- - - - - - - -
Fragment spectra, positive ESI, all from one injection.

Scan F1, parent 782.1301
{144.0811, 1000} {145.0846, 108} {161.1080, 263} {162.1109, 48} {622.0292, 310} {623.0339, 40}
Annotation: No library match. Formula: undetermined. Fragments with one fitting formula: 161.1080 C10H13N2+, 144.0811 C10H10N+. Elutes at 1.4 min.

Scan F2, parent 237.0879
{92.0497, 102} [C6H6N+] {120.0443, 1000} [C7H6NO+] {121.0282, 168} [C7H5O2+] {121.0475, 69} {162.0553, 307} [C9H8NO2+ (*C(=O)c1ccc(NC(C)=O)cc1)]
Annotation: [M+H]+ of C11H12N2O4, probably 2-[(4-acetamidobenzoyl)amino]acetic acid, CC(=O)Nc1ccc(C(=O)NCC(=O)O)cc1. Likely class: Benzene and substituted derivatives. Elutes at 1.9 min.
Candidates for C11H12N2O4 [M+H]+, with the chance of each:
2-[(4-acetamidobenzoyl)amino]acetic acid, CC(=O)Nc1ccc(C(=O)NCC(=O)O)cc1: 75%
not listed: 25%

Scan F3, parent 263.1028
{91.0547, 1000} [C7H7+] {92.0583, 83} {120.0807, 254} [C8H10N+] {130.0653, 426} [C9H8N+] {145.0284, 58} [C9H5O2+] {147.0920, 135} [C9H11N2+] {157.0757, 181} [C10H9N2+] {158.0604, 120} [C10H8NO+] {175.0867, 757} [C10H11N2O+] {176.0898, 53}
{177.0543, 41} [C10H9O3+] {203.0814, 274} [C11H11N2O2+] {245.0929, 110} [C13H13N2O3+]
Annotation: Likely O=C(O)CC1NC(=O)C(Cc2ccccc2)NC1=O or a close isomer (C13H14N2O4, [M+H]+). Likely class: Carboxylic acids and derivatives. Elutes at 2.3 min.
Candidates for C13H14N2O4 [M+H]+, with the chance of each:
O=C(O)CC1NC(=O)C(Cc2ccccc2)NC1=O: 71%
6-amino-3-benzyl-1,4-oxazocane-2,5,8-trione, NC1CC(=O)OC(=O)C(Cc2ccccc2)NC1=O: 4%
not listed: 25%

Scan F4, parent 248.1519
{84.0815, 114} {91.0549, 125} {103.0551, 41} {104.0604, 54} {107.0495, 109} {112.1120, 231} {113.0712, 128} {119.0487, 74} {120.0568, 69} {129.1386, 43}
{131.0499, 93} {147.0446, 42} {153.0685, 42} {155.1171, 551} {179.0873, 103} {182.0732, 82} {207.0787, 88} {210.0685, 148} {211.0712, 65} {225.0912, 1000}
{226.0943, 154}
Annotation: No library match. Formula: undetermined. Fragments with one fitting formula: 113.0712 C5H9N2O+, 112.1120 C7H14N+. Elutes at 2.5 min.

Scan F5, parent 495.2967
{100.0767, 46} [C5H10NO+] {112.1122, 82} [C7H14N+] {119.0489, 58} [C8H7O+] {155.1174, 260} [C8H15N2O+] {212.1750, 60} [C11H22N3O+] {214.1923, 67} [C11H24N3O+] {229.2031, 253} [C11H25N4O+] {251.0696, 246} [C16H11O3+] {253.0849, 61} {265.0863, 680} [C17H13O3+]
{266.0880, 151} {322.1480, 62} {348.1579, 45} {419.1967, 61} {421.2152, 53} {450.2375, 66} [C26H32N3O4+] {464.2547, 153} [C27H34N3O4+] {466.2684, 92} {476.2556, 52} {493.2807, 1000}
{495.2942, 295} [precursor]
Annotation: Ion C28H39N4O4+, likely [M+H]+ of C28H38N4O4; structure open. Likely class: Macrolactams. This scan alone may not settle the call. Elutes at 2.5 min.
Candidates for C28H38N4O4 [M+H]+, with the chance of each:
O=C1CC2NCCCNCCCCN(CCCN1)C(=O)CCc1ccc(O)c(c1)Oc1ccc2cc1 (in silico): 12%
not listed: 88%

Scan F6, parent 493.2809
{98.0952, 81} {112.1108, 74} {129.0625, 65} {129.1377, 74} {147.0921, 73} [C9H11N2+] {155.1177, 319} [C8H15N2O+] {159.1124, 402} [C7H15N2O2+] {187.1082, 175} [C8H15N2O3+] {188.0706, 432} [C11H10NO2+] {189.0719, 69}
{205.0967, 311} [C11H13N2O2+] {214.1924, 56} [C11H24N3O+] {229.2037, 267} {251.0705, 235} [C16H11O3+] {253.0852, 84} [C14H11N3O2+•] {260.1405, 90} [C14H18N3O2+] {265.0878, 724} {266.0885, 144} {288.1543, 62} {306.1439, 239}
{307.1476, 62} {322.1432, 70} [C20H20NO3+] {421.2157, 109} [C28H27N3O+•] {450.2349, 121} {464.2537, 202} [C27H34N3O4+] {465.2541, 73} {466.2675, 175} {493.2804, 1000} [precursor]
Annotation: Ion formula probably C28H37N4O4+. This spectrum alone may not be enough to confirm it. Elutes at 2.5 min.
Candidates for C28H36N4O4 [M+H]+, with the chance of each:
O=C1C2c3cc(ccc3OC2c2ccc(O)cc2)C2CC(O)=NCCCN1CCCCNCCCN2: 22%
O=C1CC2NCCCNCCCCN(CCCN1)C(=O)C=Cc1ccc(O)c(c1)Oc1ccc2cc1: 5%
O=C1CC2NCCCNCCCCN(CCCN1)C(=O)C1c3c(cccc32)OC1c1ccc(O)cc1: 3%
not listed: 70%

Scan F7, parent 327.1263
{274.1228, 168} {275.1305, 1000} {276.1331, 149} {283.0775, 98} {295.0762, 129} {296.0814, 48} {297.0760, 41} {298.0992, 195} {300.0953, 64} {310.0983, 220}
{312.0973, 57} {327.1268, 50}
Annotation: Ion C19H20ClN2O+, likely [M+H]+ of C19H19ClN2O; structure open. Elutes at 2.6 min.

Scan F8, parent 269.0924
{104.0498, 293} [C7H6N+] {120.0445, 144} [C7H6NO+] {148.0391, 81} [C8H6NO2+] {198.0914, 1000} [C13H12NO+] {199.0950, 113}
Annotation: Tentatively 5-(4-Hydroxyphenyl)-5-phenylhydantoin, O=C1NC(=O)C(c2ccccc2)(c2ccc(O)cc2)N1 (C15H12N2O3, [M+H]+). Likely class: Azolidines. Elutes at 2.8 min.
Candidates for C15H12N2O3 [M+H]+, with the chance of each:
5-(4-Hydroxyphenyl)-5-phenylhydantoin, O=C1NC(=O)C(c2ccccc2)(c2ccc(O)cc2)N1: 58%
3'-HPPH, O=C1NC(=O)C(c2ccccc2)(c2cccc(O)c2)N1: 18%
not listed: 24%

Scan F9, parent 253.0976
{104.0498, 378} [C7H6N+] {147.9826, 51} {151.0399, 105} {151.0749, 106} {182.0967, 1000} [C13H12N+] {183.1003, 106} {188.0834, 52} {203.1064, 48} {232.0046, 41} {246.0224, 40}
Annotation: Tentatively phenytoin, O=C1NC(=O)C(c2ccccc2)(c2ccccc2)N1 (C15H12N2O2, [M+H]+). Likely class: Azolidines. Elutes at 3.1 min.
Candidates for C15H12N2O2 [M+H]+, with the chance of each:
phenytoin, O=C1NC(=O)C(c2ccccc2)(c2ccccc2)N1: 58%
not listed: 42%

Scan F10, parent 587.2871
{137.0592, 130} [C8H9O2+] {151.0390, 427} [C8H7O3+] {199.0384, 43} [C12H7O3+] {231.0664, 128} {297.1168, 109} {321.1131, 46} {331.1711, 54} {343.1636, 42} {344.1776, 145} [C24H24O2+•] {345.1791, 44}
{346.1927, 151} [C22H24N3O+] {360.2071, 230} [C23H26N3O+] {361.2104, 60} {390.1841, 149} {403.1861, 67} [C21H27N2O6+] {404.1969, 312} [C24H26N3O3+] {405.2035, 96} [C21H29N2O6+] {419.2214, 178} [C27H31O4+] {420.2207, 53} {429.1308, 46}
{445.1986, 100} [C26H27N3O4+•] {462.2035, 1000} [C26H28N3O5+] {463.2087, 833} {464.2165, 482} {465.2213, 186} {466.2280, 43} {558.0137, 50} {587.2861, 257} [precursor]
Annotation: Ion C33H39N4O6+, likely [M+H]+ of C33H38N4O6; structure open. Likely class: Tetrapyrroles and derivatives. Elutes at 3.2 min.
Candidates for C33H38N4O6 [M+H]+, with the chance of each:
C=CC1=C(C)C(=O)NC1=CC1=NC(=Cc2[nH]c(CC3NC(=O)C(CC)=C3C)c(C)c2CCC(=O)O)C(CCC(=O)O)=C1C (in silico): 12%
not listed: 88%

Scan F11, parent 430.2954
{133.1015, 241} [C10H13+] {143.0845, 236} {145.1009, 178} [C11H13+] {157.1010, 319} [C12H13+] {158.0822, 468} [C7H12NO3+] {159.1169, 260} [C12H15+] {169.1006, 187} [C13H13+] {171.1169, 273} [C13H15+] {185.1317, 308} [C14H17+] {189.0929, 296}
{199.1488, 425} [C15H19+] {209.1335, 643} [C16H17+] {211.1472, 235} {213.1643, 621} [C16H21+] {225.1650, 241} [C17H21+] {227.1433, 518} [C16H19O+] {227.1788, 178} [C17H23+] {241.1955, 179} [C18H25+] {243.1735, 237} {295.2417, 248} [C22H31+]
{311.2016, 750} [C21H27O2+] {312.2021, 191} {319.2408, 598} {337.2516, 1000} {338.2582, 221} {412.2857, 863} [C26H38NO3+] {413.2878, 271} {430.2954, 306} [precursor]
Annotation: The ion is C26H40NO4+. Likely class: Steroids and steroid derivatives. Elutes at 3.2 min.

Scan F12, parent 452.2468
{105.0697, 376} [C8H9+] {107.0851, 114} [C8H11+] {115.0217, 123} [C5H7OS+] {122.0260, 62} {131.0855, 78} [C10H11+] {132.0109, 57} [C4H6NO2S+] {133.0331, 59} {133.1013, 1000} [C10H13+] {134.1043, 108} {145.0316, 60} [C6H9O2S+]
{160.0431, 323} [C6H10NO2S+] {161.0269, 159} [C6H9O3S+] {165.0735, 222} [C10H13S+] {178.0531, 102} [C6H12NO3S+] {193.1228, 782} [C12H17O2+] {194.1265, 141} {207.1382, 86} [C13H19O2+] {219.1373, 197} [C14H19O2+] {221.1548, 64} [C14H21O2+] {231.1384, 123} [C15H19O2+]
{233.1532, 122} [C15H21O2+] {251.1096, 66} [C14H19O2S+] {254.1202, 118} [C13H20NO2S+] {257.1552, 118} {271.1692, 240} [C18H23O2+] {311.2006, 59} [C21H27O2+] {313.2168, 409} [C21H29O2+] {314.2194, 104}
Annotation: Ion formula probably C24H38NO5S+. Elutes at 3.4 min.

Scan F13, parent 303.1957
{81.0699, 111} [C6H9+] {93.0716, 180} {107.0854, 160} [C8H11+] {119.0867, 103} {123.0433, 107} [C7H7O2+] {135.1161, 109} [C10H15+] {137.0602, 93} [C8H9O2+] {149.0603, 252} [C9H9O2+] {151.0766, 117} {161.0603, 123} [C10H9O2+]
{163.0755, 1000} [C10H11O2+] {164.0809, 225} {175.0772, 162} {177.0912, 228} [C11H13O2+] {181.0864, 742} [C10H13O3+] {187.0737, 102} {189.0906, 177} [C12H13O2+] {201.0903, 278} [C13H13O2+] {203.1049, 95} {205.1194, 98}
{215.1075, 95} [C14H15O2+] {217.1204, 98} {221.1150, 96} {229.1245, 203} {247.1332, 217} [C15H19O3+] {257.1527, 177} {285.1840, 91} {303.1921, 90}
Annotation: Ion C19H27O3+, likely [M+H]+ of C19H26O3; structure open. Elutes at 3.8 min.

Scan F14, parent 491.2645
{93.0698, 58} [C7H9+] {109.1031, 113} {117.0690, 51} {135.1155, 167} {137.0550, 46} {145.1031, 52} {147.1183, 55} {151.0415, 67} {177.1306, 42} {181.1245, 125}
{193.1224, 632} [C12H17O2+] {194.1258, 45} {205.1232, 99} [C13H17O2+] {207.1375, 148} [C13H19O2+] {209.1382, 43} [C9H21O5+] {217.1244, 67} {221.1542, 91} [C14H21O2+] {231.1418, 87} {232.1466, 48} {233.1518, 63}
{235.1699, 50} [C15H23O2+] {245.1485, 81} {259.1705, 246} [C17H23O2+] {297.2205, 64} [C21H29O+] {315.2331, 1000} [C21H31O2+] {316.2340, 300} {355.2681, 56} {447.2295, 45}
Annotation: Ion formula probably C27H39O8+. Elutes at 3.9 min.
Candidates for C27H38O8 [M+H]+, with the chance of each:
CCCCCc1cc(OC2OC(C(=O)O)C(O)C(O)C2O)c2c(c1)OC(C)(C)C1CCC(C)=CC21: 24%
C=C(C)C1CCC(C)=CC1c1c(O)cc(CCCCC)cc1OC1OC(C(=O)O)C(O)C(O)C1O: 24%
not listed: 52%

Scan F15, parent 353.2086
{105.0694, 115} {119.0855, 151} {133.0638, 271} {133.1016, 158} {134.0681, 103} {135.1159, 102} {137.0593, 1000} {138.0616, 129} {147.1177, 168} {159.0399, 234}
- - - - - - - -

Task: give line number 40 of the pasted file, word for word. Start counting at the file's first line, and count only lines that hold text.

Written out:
O=C1CC2NCCCNCCCCN(CCCN1)C(=O)C1c3c(cccc32)OC1c1ccc(O)cc1: 3%